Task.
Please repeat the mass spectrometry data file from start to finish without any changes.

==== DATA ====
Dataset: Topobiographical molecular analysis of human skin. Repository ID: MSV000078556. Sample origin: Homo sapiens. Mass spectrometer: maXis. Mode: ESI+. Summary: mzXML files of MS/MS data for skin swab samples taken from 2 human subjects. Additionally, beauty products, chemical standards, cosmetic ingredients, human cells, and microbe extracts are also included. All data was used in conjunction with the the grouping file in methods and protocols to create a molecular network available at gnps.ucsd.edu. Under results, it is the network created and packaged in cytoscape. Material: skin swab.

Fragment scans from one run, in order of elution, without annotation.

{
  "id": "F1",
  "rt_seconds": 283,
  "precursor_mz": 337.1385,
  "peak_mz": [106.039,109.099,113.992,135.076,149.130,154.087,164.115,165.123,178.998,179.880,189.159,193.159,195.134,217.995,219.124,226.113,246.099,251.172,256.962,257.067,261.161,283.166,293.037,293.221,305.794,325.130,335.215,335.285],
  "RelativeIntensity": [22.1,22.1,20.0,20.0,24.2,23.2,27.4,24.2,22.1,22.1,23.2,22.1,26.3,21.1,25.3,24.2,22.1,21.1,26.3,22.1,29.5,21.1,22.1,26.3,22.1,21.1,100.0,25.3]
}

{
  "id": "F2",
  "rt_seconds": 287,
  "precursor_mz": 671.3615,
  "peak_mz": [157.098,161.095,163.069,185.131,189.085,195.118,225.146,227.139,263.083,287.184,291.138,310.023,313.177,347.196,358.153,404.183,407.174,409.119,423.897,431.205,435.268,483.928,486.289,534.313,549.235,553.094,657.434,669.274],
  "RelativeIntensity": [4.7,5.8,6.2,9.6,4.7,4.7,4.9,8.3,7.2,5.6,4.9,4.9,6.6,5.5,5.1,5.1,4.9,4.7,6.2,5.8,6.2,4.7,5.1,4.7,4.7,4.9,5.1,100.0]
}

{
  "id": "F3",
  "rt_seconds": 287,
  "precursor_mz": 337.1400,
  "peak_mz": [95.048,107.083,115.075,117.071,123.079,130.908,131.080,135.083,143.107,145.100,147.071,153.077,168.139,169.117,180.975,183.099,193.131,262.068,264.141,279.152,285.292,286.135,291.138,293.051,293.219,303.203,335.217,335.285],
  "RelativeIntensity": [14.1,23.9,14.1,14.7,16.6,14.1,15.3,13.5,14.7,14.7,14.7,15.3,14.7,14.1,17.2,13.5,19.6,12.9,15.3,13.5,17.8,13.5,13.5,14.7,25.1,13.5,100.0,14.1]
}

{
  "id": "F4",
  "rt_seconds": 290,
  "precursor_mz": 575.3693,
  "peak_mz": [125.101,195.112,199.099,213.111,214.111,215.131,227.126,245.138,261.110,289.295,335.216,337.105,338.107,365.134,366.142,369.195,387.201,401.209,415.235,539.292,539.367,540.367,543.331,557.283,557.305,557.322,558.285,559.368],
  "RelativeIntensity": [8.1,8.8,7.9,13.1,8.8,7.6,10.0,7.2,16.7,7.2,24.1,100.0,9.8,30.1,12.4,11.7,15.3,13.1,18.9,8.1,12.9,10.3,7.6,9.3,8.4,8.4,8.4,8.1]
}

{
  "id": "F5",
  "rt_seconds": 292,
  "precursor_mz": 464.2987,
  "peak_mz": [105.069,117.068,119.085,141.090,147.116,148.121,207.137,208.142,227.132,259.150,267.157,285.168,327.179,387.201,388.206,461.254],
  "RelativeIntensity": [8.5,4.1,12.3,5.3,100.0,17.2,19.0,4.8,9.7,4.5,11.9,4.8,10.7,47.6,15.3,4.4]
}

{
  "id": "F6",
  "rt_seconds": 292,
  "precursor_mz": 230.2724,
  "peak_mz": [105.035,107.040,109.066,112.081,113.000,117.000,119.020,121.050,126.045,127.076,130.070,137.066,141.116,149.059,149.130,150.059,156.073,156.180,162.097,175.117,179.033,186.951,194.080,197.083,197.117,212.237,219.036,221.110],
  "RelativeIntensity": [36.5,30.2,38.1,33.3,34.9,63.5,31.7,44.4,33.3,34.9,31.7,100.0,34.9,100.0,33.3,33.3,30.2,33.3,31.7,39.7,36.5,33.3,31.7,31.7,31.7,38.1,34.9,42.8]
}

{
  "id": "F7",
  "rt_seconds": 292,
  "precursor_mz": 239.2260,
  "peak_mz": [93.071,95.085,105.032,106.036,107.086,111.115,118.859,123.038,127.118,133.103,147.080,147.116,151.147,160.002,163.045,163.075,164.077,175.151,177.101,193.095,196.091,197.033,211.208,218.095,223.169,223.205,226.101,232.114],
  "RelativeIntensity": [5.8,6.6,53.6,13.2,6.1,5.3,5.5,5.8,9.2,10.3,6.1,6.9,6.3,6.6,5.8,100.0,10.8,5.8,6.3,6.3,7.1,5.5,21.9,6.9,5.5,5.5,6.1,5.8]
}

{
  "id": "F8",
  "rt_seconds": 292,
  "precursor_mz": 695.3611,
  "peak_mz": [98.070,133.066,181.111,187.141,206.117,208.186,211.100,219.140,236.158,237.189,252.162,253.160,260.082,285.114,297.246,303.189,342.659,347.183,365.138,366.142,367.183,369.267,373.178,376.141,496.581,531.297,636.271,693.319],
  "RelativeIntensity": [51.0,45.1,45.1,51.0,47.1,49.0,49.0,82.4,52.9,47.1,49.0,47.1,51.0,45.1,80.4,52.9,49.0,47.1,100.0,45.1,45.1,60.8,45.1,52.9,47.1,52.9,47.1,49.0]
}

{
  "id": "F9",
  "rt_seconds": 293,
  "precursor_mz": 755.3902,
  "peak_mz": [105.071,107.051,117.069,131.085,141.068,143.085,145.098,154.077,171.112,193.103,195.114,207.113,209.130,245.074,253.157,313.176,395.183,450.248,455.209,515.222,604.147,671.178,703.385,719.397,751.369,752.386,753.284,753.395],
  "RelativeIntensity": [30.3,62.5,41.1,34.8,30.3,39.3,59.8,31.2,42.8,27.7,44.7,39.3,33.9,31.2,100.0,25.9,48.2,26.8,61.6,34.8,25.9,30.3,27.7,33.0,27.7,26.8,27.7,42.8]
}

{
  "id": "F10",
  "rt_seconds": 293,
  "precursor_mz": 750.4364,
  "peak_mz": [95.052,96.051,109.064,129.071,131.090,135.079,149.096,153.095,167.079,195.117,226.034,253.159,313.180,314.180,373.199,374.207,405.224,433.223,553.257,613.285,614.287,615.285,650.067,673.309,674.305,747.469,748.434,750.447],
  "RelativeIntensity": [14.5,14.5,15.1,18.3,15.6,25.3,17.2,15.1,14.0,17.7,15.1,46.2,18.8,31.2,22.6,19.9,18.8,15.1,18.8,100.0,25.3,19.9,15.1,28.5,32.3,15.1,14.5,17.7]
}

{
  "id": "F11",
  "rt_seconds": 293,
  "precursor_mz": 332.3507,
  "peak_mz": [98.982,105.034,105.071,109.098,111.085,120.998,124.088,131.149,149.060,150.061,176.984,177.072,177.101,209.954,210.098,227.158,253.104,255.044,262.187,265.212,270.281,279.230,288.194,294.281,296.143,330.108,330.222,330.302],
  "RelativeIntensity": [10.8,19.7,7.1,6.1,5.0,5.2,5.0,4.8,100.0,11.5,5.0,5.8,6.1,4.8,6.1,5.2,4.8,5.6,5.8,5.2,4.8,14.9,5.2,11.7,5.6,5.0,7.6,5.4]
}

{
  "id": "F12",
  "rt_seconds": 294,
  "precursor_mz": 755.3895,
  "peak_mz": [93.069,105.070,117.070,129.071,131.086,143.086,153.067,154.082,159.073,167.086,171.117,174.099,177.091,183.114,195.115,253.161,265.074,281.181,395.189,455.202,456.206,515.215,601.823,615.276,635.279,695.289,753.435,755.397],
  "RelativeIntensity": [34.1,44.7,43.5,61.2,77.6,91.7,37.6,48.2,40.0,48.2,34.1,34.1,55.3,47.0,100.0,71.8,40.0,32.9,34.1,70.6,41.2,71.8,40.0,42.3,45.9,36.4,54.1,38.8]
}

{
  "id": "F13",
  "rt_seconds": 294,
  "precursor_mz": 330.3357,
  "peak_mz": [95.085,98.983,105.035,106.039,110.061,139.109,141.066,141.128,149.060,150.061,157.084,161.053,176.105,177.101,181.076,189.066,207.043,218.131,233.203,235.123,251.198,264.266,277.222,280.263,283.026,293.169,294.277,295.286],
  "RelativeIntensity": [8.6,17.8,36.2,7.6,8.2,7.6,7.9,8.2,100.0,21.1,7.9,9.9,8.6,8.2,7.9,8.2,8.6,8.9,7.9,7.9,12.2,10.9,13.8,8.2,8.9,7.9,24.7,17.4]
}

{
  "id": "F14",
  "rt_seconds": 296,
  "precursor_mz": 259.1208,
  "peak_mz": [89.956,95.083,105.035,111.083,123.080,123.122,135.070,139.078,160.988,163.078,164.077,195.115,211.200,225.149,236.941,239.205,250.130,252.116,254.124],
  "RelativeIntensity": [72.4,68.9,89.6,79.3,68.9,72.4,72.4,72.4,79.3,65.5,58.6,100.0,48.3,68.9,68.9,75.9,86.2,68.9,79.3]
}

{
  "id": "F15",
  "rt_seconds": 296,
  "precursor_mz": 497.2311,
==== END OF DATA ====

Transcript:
Dataset: Topobiographical molecular analysis of human skin. Repository ID: MSV000078556. Sample origin: Homo sapiens. Mass spectrometer: maXis. Mode: ESI+. Summary: mzXML files of MS/MS data for skin swab samples taken from 2 human subjects. Additionally, beauty products, chemical standards, cosmetic ingredients, human cells, and microbe extracts are also included. All data was used in conjunction with the the grouping file in methods and protocols to create a molecular network available at gnps.ucsd.edu. Under results, it is the network created and packaged in cytoscape. Material: skin swab.

Fragment scans from one run, in order of elution, without annotation.

{
  "id": "F1",
  "rt_seconds": 283,
  "precursor_mz": 337.1385,
  "peak_mz": [106.039,109.099,113.992,135.076,149.130,154.087,164.115,165.123,178.998,179.880,189.159,193.159,195.134,217.995,219.124,226.113,246.099,251.172,256.962,257.067,261.161,283.166,293.037,293.221,305.794,325.130,335.215,335.285],
  "RelativeIntensity": [22.1,22.1,20.0,20.0,24.2,23.2,27.4,24.2,22.1,22.1,23.2,22.1,26.3,21.1,25.3,24.2,22.1,21.1,26.3,22.1,29.5,21.1,22.1,26.3,22.1,21.1,100.0,25.3]
}

{
  "id": "F2",
  "rt_seconds": 287,
  "precursor_mz": 671.3615,
  "peak_mz": [157.098,161.095,163.069,185.131,189.085,195.118,225.146,227.139,263.083,287.184,291.138,310.023,313.177,347.196,358.153,404.183,407.174,409.119,423.897,431.205,435.268,483.928,486.289,534.313,549.235,553.094,657.434,669.274],
  "RelativeIntensity": [4.7,5.8,6.2,9.6,4.7,4.7,4.9,8.3,7.2,5.6,4.9,4.9,6.6,5.5,5.1,5.1,4.9,4.7,6.2,5.8,6.2,4.7,5.1,4.7,4.7,4.9,5.1,100.0]
}

{
  "id": "F3",
  "rt_seconds": 287,
  "precursor_mz": 337.1400,
  "peak_mz": [95.048,107.083,115.075,117.071,123.079,130.908,131.080,135.083,143.107,145.100,147.071,153.077,168.139,169.117,180.975,183.099,193.131,262.068,264.141,279.152,285.292,286.135,291.138,293.051,293.219,303.203,335.217,335.285],
  "RelativeIntensity": [14.1,23.9,14.1,14.7,16.6,14.1,15.3,13.5,14.7,14.7,14.7,15.3,14.7,14.1,17.2,13.5,19.6,12.9,15.3,13.5,17.8,13.5,13.5,14.7,25.1,13.5,100.0,14.1]
}

{
  "id": "F4",
  "rt_seconds": 290,
  "precursor_mz": 575.3693,
  "peak_mz": [125.101,195.112,199.099,213.111,214.111,215.131,227.126,245.138,261.110,289.295,335.216,337.105,338.107,365.134,366.142,369.195,387.201,401.209,415.235,539.292,539.367,540.367,543.331,557.283,557.305,557.322,558.285,559.368],
  "RelativeIntensity": [8.1,8.8,7.9,13.1,8.8,7.6,10.0,7.2,16.7,7.2,24.1,100.0,9.8,30.1,12.4,11.7,15.3,13.1,18.9,8.1,12.9,10.3,7.6,9.3,8.4,8.4,8.4,8.1]
}

{
  "id": "F5",
  "rt_seconds": 292,
  "precursor_mz": 464.2987,
  "peak_mz": [105.069,117.068,119.085,141.090,147.116,148.121,207.137,208.142,227.132,259.150,267.157,285.168,327.179,387.201,388.206,461.254],
  "RelativeIntensity": [8.5,4.1,12.3,5.3,100.0,17.2,19.0,4.8,9.7,4.5,11.9,4.8,10.7,47.6,15.3,4.4]
}

{
  "id": "F6",
  "rt_seconds": 292,
  "precursor_mz": 230.2724,
  "peak_mz": [105.035,107.040,109.066,112.081,113.000,117.000,119.020,121.050,126.045,127.076,130.070,137.066,141.116,149.059,149.130,150.059,156.073,156.180,162.097,175.117,179.033,186.951,194.080,197.083,197.117,212.237,219.036,221.110],
  "RelativeIntensity": [36.5,30.2,38.1,33.3,34.9,63.5,31.7,44.4,33.3,34.9,31.7,100.0,34.9,100.0,33.3,33.3,30.2,33.3,31.7,39.7,36.5,33.3,31.7,31.7,31.7,38.1,34.9,42.8]
}

{
  "id": "F7",
  "rt_seconds": 292,
  "precursor_mz": 239.2260,
  "peak_mz": [93.071,95.085,105.032,106.036,107.086,111.115,118.859,123.038,127.118,133.103,147.080,147.116,151.147,160.002,163.045,163.075,164.077,175.151,177.101,193.095,196.091,197.033,211.208,218.095,223.169,223.205,226.101,232.114],
  "RelativeIntensity": [5.8,6.6,53.6,13.2,6.1,5.3,5.5,5.8,9.2,10.3,6.1,6.9,6.3,6.6,5.8,100.0,10.8,5.8,6.3,6.3,7.1,5.5,21.9,6.9,5.5,5.5,6.1,5.8]
}

{
  "id": "F8",
  "rt_seconds": 292,
  "precursor_mz": 695.3611,
  "peak_mz": [98.070,133.066,181.111,187.141,206.117,208.186,211.100,219.140,236.158,237.189,252.162,253.160,260.082,285.114,297.246,303.189,342.659,347.183,365.138,366.142,367.183,369.267,373.178,376.141,496.581,531.297,636.271,693.319],
  "RelativeIntensity": [51.0,45.1,45.1,51.0,47.1,49.0,49.0,82.4,52.9,47.1,49.0,47.1,51.0,45.1,80.4,52.9,49.0,47.1,100.0,45.1,45.1,60.8,45.1,52.9,47.1,52.9,47.1,49.0]
}

{
  "id": "F9",
  "rt_seconds": 293,
  "precursor_mz": 755.3902,
  "peak_mz": [105.071,107.051,117.069,131.085,141.068,143.085,145.098,154.077,171.112,193.103,195.114,207.113,209.130,245.074,253.157,313.176,395.183,450.248,455.209,515.222,604.147,671.178,703.385,719.397,751.369,752.386,753.284,753.395],
  "RelativeIntensity": [30.3,62.5,41.1,34.8,30.3,39.3,59.8,31.2,42.8,27.7,44.7,39.3,33.9,31.2,100.0,25.9,48.2,26.8,61.6,34.8,25.9,30.3,27.7,33.0,27.7,26.8,27.7,42.8]
}

{
  "id": "F10",
  "rt_seconds": 293,
  "precursor_mz": 750.4364,
  "peak_mz": [95.052,96.051,109.064,129.071,131.090,135.079,149.096,153.095,167.079,195.117,226.034,253.159,313.180,314.180,373.199,374.207,405.224,433.223,553.257,613.285,614.287,615.285,650.067,673.309,674.305,747.469,748.434,750.447],
  "RelativeIntensity": [14.5,14.5,15.1,18.3,15.6,25.3,17.2,15.1,14.0,17.7,15.1,46.2,18.8,31.2,22.6,19.9,18.8,15.1,18.8,100.0,25.3,19.9,15.1,28.5,32.3,15.1,14.5,17.7]
}

{
  "id": "F11",
  "rt_seconds": 293,
  "precursor_mz": 332.3507,
  "peak_mz": [98.982,105.034,105.071,109.098,111.085,120.998,124.088,131.149,149.060,150.061,176.984,177.072,177.101,209.954,210.098,227.158,253.104,255.044,262.187,265.212,270.281,279.230,288.194,294.281,296.143,330.108,330.222,330.302],
  "RelativeIntensity": [10.8,19.7,7.1,6.1,5.0,5.2,5.0,4.8,100.0,11.5,5.0,5.8,6.1,4.8,6.1,5.2,4.8,5.6,5.8,5.2,4.8,14.9,5.2,11.7,5.6,5.0,7.6,5.4]
}

{
  "id": "F12",
  "rt_seconds": 294,
  "precursor_mz": 755.3895,
  "peak_mz": [93.069,105.070,117.070,129.071,131.086,143.086,153.067,154.082,159.073,167.086,171.117,174.099,177.091,183.114,195.115,253.161,265.074,281.181,395.189,455.202,456.206,515.215,601.823,615.276,635.279,695.289,753.435,755.397],
  "RelativeIntensity": [34.1,44.7,43.5,61.2,77.6,91.7,37.6,48.2,40.0,48.2,34.1,34.1,55.3,47.0,100.0,71.8,40.0,32.9,34.1,70.6,41.2,71.8,40.0,42.3,45.9,36.4,54.1,38.8]
}

{
  "id": "F13",
  "rt_seconds": 294,
  "precursor_mz": 330.3357,
  "peak_mz": [95.085,98.983,105.035,106.039,110.061,139.109,141.066,141.128,149.060,150.061,157.084,161.053,176.105,177.101,181.076,189.066,207.043,218.131,233.203,235.123,251.198,264.266,277.222,280.263,283.026,293.169,294.277,295.286],
  "RelativeIntensity": [8.6,17.8,36.2,7.6,8.2,7.6,7.9,8.2,100.0,21.1,7.9,9.9,8.6,8.2,7.9,8.2,8.6,8.9,7.9,7.9,12.2,10.9,13.8,8.2,8.9,7.9,24.7,17.4]
}

{
  "id": "F14",
  "rt_seconds": 296,
  "precursor_mz": 259.1208,
  "peak_mz": [89.956,95.083,105.035,111.083,123.080,123.122,135.070,139.078,160.988,163.078,164.077,195.115,211.200,225.149,236.941,239.205,250.130,252.116,254.124],
  "RelativeIntensity": [72.4,68.9,89.6,79.3,68.9,72.4,72.4,72.4,79.3,65.5,58.6,100.0,48.3,68.9,68.9,75.9,86.2,68.9,79.3]
}

{
  "id": "F15",
  "rt_seconds": 296,
  "precursor_mz": 497.2311,